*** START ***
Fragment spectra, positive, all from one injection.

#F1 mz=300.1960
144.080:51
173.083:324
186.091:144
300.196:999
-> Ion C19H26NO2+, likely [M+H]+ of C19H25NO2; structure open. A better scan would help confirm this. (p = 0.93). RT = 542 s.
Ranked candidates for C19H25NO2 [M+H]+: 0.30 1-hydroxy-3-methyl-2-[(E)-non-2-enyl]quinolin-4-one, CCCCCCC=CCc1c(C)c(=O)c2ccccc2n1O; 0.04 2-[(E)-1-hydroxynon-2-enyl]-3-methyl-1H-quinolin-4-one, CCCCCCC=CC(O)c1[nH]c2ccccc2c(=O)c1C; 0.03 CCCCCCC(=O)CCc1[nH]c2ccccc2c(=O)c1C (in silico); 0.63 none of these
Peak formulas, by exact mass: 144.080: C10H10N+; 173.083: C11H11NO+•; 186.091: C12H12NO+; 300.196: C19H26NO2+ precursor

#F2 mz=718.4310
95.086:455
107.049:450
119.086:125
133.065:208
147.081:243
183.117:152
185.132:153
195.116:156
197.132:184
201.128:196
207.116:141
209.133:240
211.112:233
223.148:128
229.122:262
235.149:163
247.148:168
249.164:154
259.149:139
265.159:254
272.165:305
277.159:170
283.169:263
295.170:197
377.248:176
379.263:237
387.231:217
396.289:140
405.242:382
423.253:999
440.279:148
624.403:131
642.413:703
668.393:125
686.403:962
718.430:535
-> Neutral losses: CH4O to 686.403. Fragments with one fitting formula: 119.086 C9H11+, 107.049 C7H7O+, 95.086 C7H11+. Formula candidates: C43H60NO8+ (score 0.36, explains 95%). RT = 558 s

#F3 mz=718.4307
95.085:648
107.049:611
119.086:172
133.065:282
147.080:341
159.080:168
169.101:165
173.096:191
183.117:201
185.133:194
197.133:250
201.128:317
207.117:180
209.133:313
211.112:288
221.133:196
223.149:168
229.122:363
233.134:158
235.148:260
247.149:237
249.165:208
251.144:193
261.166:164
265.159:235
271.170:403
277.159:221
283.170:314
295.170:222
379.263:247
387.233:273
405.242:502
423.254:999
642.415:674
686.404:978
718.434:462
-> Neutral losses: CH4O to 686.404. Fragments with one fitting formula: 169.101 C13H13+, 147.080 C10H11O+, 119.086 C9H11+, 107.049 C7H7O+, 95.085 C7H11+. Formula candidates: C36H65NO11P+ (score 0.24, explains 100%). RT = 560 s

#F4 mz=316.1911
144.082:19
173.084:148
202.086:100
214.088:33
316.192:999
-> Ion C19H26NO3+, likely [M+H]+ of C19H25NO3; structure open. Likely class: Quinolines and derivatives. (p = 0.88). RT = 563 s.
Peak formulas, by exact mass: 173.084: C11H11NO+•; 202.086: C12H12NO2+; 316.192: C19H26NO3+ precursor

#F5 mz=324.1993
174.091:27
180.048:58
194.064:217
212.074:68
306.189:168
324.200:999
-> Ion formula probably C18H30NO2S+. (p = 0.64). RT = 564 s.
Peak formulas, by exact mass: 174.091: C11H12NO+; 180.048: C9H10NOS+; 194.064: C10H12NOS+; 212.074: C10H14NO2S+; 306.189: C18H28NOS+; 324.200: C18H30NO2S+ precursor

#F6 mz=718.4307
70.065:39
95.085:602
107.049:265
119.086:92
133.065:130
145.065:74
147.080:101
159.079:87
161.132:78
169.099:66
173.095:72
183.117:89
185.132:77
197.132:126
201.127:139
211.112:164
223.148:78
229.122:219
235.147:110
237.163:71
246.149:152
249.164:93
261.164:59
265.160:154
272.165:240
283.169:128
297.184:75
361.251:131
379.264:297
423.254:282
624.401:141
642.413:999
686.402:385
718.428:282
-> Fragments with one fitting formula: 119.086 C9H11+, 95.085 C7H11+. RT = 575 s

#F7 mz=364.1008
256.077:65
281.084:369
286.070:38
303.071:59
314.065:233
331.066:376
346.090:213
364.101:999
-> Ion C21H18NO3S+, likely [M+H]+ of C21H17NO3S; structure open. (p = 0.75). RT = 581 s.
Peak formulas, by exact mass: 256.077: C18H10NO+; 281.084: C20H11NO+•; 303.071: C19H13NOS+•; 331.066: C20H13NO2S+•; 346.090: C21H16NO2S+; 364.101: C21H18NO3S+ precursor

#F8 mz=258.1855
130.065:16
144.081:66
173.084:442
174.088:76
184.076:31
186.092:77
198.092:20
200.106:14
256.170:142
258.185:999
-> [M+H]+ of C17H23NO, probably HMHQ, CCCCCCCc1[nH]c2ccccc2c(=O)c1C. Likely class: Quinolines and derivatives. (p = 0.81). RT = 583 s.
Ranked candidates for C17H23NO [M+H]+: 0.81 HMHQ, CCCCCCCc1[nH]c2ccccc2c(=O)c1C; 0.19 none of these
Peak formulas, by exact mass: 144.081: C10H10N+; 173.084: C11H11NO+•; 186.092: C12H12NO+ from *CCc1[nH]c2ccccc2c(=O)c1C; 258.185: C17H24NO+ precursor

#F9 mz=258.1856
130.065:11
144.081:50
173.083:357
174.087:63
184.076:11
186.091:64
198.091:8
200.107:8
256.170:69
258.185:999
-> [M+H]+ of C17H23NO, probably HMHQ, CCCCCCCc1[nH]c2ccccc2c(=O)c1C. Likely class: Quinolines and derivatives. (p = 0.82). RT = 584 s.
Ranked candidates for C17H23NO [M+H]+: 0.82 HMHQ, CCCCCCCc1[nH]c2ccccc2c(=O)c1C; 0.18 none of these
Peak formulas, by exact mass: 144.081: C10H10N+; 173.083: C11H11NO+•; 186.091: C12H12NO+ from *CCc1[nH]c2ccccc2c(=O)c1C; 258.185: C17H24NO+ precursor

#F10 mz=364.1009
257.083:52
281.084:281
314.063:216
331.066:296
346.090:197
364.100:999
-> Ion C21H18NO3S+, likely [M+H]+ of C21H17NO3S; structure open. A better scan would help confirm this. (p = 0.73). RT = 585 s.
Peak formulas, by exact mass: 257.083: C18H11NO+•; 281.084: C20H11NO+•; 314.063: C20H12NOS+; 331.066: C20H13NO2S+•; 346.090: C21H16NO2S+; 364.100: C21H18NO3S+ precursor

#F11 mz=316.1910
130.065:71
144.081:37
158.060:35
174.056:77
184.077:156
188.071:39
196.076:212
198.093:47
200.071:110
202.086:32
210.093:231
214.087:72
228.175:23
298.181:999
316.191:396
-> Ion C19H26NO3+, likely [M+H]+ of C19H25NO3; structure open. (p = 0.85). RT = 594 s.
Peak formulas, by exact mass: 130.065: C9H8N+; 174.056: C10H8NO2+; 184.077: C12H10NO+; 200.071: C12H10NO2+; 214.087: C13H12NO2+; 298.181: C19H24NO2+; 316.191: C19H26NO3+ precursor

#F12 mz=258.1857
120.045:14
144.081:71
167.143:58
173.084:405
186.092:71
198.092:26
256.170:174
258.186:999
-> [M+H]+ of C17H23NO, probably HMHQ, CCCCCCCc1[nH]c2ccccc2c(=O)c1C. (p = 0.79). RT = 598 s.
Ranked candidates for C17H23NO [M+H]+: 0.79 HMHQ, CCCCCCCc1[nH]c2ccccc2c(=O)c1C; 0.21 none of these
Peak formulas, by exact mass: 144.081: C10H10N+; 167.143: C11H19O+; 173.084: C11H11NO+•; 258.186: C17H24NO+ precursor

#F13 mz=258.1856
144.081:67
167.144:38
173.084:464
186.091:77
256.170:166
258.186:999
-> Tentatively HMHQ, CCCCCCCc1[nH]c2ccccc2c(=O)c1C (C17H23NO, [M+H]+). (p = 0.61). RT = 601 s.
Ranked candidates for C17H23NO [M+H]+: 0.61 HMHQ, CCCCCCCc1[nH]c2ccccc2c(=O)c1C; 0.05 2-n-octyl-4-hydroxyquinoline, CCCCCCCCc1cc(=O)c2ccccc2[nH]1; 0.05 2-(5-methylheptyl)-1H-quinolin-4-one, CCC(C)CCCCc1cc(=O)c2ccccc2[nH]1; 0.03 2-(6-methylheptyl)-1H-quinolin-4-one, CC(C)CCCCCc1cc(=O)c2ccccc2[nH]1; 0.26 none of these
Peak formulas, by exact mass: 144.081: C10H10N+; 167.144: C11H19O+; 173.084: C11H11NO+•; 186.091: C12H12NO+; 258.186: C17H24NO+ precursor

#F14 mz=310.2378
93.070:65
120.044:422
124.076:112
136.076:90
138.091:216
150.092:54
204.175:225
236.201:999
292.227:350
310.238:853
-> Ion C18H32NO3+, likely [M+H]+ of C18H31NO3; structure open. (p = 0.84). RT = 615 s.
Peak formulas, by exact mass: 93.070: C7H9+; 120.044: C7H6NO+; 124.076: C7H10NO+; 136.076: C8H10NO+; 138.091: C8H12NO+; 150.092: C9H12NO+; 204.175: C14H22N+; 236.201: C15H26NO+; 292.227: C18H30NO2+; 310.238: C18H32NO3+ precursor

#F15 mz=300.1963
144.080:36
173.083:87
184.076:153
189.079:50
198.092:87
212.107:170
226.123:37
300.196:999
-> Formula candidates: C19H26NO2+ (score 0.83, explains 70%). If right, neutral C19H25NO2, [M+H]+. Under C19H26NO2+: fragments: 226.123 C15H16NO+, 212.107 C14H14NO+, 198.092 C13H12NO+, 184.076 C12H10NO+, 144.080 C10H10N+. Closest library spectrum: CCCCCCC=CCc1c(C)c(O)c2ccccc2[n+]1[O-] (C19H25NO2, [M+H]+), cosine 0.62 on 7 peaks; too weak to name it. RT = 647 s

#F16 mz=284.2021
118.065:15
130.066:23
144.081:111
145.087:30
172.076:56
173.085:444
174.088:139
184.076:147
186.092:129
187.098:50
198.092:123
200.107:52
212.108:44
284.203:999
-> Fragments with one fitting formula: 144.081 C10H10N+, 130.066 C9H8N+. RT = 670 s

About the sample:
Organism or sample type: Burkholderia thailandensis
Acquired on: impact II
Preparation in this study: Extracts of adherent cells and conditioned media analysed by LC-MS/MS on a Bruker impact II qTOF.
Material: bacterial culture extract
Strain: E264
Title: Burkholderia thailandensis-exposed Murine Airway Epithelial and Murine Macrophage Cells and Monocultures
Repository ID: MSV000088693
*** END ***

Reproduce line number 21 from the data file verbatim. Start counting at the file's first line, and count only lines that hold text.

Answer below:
207.116:141